Thursday, February 11, 2010

Why Indeed?

Last week Christy and I went to see a great movie. Now, maybe no one but me will tell you it was a great movie. In fact, if you ask the critics, they’ll tell you it was a C+ at best. If you hop on over to Rotten Tomatoes, you’ll find out that it only got a 21% on the Tomato Meter. Sure it was a chick flick, and yes, there were some cheesy one-liners, and of course you could smell the plot coming from about a mile away, but guess what? It was still a great movie... Why? Because, we laughed, we had fun and we were entertained and uplifted. I mean, movies are supposed to be entertaining, right? Our great date movie got panned by the critics because it was cute and predictable. It got panned because it wasn’t dark or heavy and didn’t deal with any ‘important issues’ but we loved it and smiled all the way home.

These days, in order for a movie to be considered good or worthwhile, it has to be good art... but who decides what’s good art? I mean, have you seen a painting by Jackson Pollack?! That guy’s stuff looks like a box of crayons got the stomach flu... gross. In the last ten years or so, movies that win awards and get good grades are more often than not base, dark, sad, violent, cruel and even depressing. Who decided that vile equals good? Who decided that sin equals daring and important art? Movies are supposed to be entertaining. I already know how backwards and messed up this world is. I don’t need to pay nine bucks to get depressed. But hey, that’s just the way this world is... and this treatise on movies is just my little ‘ole opinion, but it does remind me of something:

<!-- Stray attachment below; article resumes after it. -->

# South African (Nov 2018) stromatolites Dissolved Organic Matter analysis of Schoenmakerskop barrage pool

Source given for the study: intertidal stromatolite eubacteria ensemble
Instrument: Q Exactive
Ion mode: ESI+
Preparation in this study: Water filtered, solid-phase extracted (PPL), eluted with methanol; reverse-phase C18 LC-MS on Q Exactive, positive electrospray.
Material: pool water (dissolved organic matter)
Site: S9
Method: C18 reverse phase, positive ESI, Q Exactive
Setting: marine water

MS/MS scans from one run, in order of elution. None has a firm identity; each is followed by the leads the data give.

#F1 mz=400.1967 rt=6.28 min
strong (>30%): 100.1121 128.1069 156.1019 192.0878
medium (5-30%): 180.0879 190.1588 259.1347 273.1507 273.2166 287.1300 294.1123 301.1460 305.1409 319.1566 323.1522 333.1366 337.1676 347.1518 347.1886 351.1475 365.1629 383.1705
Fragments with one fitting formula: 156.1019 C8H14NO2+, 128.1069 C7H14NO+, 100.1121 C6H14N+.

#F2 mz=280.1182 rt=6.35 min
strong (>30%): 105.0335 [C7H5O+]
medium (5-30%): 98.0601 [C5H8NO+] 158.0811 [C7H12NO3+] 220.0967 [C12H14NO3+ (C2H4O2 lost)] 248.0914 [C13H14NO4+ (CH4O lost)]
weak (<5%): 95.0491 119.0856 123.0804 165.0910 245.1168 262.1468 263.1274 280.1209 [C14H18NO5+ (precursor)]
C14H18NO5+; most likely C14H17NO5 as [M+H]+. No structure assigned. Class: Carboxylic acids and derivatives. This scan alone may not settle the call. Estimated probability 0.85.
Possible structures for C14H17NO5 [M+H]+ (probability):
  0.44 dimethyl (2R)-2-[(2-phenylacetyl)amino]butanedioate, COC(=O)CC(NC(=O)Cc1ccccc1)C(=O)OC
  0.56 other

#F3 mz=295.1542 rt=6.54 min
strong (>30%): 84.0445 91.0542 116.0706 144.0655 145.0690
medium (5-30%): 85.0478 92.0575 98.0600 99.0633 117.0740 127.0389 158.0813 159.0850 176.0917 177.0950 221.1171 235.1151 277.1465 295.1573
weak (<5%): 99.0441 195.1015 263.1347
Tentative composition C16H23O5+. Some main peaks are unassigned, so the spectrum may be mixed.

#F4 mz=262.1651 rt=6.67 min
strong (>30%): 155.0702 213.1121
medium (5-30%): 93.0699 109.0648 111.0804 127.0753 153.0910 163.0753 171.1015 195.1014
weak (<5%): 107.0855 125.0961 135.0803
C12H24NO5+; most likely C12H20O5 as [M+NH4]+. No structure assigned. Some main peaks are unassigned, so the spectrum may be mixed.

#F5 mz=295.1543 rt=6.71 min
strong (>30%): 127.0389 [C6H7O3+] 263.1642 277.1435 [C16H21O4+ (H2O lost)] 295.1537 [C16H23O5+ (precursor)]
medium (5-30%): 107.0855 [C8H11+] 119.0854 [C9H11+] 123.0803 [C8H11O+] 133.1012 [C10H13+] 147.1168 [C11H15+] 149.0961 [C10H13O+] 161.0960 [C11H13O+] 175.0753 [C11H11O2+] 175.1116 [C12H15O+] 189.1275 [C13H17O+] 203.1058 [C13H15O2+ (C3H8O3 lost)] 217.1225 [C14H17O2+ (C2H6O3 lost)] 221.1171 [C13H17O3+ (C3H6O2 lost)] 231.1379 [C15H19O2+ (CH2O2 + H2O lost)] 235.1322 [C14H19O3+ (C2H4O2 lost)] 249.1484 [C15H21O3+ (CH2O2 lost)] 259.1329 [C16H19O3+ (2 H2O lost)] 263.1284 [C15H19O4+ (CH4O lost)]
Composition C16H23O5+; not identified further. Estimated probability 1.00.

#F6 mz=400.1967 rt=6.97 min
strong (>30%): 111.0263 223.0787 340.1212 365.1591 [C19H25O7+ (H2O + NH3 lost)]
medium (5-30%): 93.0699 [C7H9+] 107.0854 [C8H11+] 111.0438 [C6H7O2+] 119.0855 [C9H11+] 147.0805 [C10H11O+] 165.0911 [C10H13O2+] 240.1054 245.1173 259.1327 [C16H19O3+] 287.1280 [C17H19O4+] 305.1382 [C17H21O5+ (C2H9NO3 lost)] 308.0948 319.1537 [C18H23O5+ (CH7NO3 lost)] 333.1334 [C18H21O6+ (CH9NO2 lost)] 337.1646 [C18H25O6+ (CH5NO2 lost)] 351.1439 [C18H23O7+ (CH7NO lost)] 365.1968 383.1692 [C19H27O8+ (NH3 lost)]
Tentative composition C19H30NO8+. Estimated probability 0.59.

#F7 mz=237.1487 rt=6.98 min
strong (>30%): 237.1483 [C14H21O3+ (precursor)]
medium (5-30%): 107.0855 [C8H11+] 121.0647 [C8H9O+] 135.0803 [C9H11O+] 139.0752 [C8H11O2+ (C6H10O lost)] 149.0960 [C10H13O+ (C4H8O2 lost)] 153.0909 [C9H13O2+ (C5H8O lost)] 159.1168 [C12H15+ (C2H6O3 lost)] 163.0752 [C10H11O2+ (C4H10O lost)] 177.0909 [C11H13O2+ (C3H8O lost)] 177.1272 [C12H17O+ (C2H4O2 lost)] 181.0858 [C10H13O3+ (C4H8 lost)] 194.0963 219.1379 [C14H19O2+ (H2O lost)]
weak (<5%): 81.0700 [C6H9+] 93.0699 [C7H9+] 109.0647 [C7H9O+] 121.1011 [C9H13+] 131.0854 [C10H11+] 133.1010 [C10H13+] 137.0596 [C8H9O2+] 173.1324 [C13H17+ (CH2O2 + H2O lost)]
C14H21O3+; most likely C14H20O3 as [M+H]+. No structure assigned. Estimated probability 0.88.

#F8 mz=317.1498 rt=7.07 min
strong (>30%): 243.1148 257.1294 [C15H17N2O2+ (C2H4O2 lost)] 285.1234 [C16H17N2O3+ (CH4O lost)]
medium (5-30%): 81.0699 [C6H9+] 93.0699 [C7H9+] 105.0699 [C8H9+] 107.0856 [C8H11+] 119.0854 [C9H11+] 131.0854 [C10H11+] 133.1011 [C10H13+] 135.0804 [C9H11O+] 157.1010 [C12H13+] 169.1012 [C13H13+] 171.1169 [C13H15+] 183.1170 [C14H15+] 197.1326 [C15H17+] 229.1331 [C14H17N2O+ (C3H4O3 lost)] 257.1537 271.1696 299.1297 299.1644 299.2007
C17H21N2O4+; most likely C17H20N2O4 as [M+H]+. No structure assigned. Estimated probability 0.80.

It seems like a lot of Christians are in love with sadness lately. I have been reading a lot of people that I totally love and respect who are really pumped about spiritualizing sadness. They say that sadness is honest, and that ‘the dark night of the soul’ is just about as holy as you can get. They say Jesus didn’t come to secure our happiness and that happiness is such a trite and fleeting emotion anyway that has little to do with true Godliness. This confuses me, because it seems like they like it; as in, they like being sad... Now, I’m not going to sit here on some kind of pedestal and pretend that I’ve got it all together or that I’m Mr. Joybells all the time, because I have dark days just like the next guy, but here’s the thing: I don’t like those days. I don’t like the way it feels to be sad. I don’t think the Holy Spirit lives in me to perpetuate despondency because sadness is somehow a good thing.

In John 15, Jesus said that He wanted His joy to be in me and He wanted my joy to be complete. In Philippians 4 Paul said, “Rejoice in the Lord always, I will say it again, rejoice!” In chapter 1 he said that the only reason he was still on this earth was for their progress and joy in the faith, that their joy in Christ Jesus might overflow! Sometimes Christians say that joy and happiness are two different things... as in, they are totally sad, but they have the joy of the Holy Spirit somewhere down inside there... I don’t think this makes much sense, and I don’t think they can find a verse for it. 1 Peter 1 says that because we believe in Jesus, we are filled with an “inexpressible and glorious joy.” That doesn’t sound very sad to me!

In Philippians 4, after telling us to rejoice in the Lord always, Paul says this: “Finally, brothers, whatever is true, whatever is noble, whatever is right, whatever is pure, whatever is lovely, whatever is admirable—if anything is excellent or praiseworthy—think about such things.” You see, joy is a choice, and so much of it comes down to what you think about. Sadness isn’t holy, it’s sad, and when heaven is ushered in, it will be done away with finally and totally. Jesus has died for us to take away our sins, give us a place in heaven and in His heart forever and ever... as the old Christmas song, The Sussex Carol says, “Then why should men on earth be so sad, since our Redeemer made us glad?”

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